Lean Six Sigma Black Belt leverages data analytics tools to drive change

With new training on AI, machine learning, and other data applications, Lean Six Sigma Black Belt finds an ideal host in McGill University.

If McGill’s Lean Six Sigma Green Belt program invites participants onto the ground floor of change management, the Lean Six Sigma Black Belt program takes them straight up to the corner office.

Like the Green Belt program, the Black Belt program provides intensive, coach-supported training that equips participants with the project management, analytical, and process improvement skills they need to make waves within their organization. “The Black Belt program then takes the Green Belt program to the next level by turning process experts into change agents,” explains Alex Boussetta, a Certified Six Sigma Master Black Belt who has taught Lean Six Sigma at McGill for nearly 20 years.

While the Green Belt program is geared toward mid-level managers and employees who aspire to become managers, the Black Belt program is tailored to high-level executives with a mandate to identify projects, processes, and initiatives that will transform their organization. “Black Belts are linking everything they learn in our program back to their organizational strategy,” says Boussetta. “In doing so, they find ways to catalyze change within their organizations even where there is resistance.”

Following the numbers

As a primary strategy for advancing change, the Lean Six Sigma Black Belt program equips leaders with analytic tools and strategies to identify roadblocks and chart a path forward. “At the Black Belt level, our participants solidify their expertise in data and analytics,” shares Boussetta. Each participant begins the program with a specific project to complete with the help of coaching, practical exercises; and access to Minitab, a leading software for statistical analysis.

“We often have people coming in with a plan to invest heavily in new technology, whether it’s expensive new medical equipment or an automated system,” says Bousetta. “Instead of encouraging them to spend that money right off the bat, we help them improve results through using data analysis and statistics to fully understand their internal processes.”

As AI and machine learning add a new dimension to data analysis, Lean Six Sigma Black Belt has evolved to give participants exposure to the field. “The other tools we provide are often sufficient, but if our participants need to go a step further, there are AI and machine learning tools they can bring back to their management teams,” says Boussetta. “We teach them enough to be dangerous.” Montreal’s rising prominence as a global AI and machine learning hub makes McGill particularly well-equipped to support the addition to the program. Currently, McGill is the only university in Canada whose Black Belt program includes an AI and machine learning component.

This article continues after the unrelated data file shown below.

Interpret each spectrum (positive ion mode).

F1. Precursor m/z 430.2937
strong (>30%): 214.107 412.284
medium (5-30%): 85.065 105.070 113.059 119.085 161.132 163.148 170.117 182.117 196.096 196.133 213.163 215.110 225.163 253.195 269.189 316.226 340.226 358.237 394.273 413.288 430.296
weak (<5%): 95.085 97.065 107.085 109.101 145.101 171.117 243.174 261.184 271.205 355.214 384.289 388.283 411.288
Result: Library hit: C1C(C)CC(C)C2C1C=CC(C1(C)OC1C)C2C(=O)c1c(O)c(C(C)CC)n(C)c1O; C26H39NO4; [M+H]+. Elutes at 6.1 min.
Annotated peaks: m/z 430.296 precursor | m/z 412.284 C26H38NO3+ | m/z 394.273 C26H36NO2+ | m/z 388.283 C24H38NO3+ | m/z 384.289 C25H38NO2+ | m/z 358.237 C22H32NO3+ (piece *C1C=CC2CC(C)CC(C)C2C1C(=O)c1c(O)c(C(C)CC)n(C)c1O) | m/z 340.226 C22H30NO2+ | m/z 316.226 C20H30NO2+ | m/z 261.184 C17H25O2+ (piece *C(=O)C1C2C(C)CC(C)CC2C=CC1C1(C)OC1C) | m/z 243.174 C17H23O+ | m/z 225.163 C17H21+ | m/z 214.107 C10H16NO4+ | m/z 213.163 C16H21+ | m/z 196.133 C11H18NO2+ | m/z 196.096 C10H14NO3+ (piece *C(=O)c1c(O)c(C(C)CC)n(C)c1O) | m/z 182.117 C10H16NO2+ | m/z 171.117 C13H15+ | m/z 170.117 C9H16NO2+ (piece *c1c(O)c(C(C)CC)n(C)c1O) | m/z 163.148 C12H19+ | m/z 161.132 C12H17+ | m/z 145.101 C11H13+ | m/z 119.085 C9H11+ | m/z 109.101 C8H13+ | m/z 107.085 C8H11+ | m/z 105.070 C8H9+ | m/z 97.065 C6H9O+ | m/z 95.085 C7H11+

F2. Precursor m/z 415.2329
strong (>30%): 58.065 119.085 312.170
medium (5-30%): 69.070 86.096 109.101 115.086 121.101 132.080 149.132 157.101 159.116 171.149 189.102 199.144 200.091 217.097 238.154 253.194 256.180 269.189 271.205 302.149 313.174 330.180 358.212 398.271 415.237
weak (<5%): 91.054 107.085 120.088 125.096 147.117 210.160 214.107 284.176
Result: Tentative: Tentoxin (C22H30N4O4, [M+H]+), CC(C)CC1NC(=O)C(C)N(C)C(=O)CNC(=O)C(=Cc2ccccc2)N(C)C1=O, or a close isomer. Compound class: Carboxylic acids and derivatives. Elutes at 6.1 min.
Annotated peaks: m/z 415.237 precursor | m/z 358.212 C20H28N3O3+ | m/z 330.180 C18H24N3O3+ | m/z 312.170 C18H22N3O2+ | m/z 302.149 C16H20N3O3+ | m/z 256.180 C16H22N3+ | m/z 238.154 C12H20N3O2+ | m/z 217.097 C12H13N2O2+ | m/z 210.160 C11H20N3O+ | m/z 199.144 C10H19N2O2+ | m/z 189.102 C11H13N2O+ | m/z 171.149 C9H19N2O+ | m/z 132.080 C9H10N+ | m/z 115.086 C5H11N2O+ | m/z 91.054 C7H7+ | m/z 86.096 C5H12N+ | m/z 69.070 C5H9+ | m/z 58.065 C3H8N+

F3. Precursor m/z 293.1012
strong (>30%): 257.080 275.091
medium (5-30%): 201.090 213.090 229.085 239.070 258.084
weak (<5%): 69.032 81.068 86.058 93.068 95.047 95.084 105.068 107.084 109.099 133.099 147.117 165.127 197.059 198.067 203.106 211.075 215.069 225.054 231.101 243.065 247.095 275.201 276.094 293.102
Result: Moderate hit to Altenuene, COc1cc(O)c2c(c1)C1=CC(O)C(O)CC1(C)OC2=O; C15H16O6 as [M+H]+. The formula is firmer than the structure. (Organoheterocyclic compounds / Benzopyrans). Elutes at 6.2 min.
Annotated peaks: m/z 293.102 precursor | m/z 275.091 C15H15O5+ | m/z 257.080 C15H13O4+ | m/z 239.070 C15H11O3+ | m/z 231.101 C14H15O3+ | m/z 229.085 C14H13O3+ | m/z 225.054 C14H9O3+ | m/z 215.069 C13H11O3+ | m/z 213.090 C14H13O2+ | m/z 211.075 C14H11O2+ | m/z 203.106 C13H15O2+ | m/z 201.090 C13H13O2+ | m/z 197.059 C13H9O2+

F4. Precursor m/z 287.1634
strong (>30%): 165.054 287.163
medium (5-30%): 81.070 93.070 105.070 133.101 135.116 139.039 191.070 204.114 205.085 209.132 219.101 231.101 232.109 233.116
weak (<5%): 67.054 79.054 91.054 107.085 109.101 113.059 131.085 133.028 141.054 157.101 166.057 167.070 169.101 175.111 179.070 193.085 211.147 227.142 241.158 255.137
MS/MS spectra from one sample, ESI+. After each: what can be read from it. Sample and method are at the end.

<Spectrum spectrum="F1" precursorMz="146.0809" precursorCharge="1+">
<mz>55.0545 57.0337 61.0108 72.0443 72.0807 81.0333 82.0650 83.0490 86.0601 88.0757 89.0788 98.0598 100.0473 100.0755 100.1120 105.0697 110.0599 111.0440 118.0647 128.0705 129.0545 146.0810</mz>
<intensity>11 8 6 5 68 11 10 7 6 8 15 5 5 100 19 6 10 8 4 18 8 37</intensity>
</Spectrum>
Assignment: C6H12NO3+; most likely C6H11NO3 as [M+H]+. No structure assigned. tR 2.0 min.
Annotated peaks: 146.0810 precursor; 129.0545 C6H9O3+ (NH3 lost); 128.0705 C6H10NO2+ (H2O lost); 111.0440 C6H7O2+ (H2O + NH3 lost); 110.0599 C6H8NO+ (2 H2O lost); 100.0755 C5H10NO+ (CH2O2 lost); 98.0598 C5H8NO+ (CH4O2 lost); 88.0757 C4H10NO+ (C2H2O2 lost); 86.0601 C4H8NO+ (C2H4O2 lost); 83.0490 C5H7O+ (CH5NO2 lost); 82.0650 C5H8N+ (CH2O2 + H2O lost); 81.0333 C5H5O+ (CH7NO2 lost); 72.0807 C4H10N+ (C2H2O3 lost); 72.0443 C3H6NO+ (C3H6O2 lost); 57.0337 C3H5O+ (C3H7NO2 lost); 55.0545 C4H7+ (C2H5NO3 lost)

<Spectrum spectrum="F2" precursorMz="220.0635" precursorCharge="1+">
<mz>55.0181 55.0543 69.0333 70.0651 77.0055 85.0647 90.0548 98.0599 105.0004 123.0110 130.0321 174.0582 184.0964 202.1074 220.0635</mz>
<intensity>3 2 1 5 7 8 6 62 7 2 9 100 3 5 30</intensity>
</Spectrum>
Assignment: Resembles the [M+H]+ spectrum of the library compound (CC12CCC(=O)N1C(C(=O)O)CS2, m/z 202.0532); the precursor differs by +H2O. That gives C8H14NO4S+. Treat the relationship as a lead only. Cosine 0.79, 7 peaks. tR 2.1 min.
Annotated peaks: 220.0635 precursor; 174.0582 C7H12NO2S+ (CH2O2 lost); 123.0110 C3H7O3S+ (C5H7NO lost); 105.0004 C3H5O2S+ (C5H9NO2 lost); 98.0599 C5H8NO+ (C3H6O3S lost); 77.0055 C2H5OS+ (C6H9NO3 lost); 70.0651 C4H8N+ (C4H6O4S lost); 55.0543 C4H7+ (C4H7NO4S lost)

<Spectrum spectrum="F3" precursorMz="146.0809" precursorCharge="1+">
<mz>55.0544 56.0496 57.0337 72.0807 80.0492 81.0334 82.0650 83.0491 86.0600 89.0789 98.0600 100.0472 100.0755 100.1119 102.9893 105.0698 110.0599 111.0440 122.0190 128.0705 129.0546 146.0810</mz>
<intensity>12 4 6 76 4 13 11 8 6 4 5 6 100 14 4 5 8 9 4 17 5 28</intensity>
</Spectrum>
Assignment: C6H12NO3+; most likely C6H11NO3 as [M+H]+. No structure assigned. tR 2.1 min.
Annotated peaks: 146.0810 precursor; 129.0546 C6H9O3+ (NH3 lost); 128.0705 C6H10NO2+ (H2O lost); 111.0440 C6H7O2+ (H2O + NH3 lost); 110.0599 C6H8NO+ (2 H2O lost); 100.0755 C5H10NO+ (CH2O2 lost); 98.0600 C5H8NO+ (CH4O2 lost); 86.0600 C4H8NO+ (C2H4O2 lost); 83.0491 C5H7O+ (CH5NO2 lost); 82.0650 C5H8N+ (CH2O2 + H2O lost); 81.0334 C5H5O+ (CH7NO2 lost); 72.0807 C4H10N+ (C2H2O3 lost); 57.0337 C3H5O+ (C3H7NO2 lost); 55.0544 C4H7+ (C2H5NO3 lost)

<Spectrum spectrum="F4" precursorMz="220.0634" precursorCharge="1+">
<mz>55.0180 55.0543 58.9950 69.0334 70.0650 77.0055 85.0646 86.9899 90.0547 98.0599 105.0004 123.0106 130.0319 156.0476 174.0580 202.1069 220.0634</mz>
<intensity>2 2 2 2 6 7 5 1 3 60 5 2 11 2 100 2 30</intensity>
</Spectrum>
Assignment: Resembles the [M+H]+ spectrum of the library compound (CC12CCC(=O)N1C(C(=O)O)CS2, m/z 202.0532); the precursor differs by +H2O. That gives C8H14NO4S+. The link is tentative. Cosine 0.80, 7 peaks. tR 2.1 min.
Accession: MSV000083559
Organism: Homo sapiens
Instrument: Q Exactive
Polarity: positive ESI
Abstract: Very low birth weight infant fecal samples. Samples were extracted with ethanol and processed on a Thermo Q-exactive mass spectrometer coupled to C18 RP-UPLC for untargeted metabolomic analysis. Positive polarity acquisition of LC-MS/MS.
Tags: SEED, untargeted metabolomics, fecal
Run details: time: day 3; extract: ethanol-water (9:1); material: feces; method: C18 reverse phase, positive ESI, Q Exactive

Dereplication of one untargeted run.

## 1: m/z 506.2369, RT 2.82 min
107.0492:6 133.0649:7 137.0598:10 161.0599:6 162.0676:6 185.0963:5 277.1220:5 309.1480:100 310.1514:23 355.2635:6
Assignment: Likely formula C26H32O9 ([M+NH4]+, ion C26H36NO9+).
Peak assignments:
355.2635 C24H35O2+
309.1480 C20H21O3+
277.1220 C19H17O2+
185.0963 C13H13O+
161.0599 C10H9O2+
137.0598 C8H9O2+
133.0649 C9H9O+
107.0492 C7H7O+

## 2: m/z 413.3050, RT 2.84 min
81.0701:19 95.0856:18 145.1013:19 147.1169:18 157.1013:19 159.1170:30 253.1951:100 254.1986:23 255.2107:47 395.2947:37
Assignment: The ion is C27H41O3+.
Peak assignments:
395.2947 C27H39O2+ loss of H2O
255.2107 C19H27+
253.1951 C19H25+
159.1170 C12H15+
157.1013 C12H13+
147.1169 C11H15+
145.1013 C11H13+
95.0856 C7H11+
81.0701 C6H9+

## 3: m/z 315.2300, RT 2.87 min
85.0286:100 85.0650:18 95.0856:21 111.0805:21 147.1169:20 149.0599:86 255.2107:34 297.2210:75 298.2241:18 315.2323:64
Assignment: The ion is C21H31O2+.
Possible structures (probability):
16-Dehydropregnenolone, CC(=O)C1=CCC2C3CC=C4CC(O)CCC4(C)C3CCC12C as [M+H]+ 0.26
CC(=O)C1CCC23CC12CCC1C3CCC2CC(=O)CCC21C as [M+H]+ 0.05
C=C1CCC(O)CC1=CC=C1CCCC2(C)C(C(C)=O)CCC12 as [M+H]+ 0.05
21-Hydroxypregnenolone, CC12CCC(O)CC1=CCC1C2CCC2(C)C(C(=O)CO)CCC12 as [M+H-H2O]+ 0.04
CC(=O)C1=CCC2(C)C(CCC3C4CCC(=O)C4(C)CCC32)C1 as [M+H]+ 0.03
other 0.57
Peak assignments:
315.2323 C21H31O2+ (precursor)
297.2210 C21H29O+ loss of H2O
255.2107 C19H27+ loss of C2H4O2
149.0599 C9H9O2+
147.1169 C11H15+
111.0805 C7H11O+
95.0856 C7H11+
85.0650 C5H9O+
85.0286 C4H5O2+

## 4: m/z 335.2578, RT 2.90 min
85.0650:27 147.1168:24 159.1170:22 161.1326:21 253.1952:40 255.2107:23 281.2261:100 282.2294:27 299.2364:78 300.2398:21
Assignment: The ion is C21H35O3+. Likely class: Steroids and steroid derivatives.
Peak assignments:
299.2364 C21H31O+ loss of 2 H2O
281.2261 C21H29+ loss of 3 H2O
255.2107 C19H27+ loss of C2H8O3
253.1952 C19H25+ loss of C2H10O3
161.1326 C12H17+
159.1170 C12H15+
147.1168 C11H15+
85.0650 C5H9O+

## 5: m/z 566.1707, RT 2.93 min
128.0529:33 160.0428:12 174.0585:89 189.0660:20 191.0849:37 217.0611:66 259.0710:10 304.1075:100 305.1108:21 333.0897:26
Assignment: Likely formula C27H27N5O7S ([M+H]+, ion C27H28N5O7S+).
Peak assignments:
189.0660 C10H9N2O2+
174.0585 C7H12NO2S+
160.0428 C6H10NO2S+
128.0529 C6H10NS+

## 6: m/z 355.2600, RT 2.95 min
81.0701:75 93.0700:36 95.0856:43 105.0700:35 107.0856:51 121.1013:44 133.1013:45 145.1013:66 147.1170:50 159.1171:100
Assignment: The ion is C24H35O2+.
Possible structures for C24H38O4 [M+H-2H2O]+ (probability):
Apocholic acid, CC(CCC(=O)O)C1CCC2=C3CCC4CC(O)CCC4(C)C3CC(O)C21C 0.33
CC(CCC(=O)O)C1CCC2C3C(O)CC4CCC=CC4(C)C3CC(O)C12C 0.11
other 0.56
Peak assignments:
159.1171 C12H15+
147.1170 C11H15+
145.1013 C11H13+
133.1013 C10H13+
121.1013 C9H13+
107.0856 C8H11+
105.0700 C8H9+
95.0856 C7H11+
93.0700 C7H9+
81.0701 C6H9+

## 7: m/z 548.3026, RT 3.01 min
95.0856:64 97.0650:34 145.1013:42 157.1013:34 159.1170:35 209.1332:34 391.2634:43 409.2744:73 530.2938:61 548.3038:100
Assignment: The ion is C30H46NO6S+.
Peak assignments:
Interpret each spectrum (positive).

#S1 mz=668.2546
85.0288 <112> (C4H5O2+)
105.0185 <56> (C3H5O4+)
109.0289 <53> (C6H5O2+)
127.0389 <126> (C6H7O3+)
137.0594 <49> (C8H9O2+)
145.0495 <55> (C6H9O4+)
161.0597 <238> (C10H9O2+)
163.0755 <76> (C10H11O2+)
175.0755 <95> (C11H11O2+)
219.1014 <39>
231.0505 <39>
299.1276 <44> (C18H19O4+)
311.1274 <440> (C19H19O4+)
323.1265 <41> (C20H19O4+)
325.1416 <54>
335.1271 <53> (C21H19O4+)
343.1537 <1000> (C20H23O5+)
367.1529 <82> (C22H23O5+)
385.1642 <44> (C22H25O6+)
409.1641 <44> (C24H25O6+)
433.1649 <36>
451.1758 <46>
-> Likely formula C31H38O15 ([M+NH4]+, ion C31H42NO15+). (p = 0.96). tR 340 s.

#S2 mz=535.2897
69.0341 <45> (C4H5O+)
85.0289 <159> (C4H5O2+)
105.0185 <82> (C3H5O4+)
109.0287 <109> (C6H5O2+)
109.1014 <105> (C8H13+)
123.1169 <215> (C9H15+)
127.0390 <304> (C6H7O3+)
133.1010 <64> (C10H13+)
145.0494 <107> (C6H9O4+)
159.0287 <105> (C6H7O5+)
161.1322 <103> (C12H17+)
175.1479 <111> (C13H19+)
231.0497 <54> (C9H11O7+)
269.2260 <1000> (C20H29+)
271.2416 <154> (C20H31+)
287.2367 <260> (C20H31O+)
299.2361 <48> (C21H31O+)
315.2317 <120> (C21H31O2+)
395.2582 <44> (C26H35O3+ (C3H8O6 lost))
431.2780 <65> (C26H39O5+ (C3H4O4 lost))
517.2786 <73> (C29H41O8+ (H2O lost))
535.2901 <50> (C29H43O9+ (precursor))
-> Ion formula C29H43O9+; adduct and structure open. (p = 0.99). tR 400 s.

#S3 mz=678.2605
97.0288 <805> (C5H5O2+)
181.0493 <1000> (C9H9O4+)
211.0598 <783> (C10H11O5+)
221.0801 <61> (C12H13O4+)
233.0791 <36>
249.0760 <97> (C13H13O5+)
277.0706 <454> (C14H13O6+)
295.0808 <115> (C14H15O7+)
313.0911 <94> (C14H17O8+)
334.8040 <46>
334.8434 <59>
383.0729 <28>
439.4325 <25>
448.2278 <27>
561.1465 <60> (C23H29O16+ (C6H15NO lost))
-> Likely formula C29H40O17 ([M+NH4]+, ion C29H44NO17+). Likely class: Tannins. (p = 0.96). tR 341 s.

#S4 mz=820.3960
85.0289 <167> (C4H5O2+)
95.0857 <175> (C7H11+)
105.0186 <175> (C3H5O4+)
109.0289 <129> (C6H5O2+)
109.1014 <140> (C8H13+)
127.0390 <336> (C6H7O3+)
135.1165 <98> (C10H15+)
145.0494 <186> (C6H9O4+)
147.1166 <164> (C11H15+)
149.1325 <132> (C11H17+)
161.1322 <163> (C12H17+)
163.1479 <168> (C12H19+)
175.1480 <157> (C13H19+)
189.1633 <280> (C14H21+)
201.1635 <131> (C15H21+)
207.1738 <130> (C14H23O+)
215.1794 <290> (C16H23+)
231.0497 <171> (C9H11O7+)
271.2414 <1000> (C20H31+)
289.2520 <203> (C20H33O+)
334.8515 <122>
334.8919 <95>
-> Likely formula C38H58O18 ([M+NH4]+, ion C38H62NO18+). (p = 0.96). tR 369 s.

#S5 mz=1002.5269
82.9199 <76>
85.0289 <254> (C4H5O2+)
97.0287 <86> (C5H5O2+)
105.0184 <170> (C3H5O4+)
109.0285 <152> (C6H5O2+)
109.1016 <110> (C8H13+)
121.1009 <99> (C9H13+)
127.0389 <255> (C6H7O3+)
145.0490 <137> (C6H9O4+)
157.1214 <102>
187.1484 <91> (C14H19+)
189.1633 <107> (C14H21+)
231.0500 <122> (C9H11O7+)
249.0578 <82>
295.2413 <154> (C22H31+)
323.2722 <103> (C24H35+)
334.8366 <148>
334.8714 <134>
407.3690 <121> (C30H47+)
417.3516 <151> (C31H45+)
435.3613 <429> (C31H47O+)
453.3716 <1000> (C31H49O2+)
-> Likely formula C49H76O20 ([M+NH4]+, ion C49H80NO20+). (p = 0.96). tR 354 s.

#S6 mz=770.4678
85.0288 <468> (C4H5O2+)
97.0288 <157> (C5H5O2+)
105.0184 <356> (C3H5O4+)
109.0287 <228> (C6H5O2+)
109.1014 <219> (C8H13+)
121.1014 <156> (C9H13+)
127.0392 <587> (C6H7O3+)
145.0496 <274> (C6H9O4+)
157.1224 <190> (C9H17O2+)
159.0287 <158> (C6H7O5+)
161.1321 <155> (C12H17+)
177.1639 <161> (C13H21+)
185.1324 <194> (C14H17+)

Embracing the challenge

As the Senior Change Management Lead at a Canadian transportation company, Sabrina Messomanah spearheads organizational change management initiatives for a living. She signed up for the Black Belt program soon after earning her Green Belt certification. “When I returned from earning the Green Belt, I had a brand new framework to apply to the projects I was managing,” she remembers. “At the time, the training I received transferred perfectly to an enterprise lean rollout within my company. I enrolled in the Black Belt program to take a deeper dive into the concepts I found so useful.”

While Messomanah found the Black Belt program’s emphasis on data analysis intimidating at first, she rose to the challenge. “I’m not really a statistics person, but Alex made the course seamless and interesting by using case studies and practical teamwork exercises,” she shares. “Without a doubt, the opportunity to get hands-on experience alongside people from different professional backgrounds was the highlight for me.”

Before earning her Black Belt certification, Messomanah shield away from using sophisticated analytics tools to visualize and analyze the data she captured for every project. “I was missing the ability to demonstrate the benefits and value of my projects,” she acknowledges. “Black Belt helped me learn how to use Minitab and other tools to visualize data and apply statistics to the change management process.”

To meet the project requirement of the Black Belt program, Messomanah developed a project to establish new standards and processes for a specific department within her organization in a bid to improve customer service and create new efficiencies. “Previously, we had several staff members going in and doing every job,” she says. “Using techniques from Black Belt, I went in and measured how our staff members organized their days and completed each task in order to create defined checklists, streamline processes, and avoid duplication.”

“Thanks to Black Belt, I can play a role in transforming the way we work,” Messomanah affirms.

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Article written by: Ashley Rabinovitch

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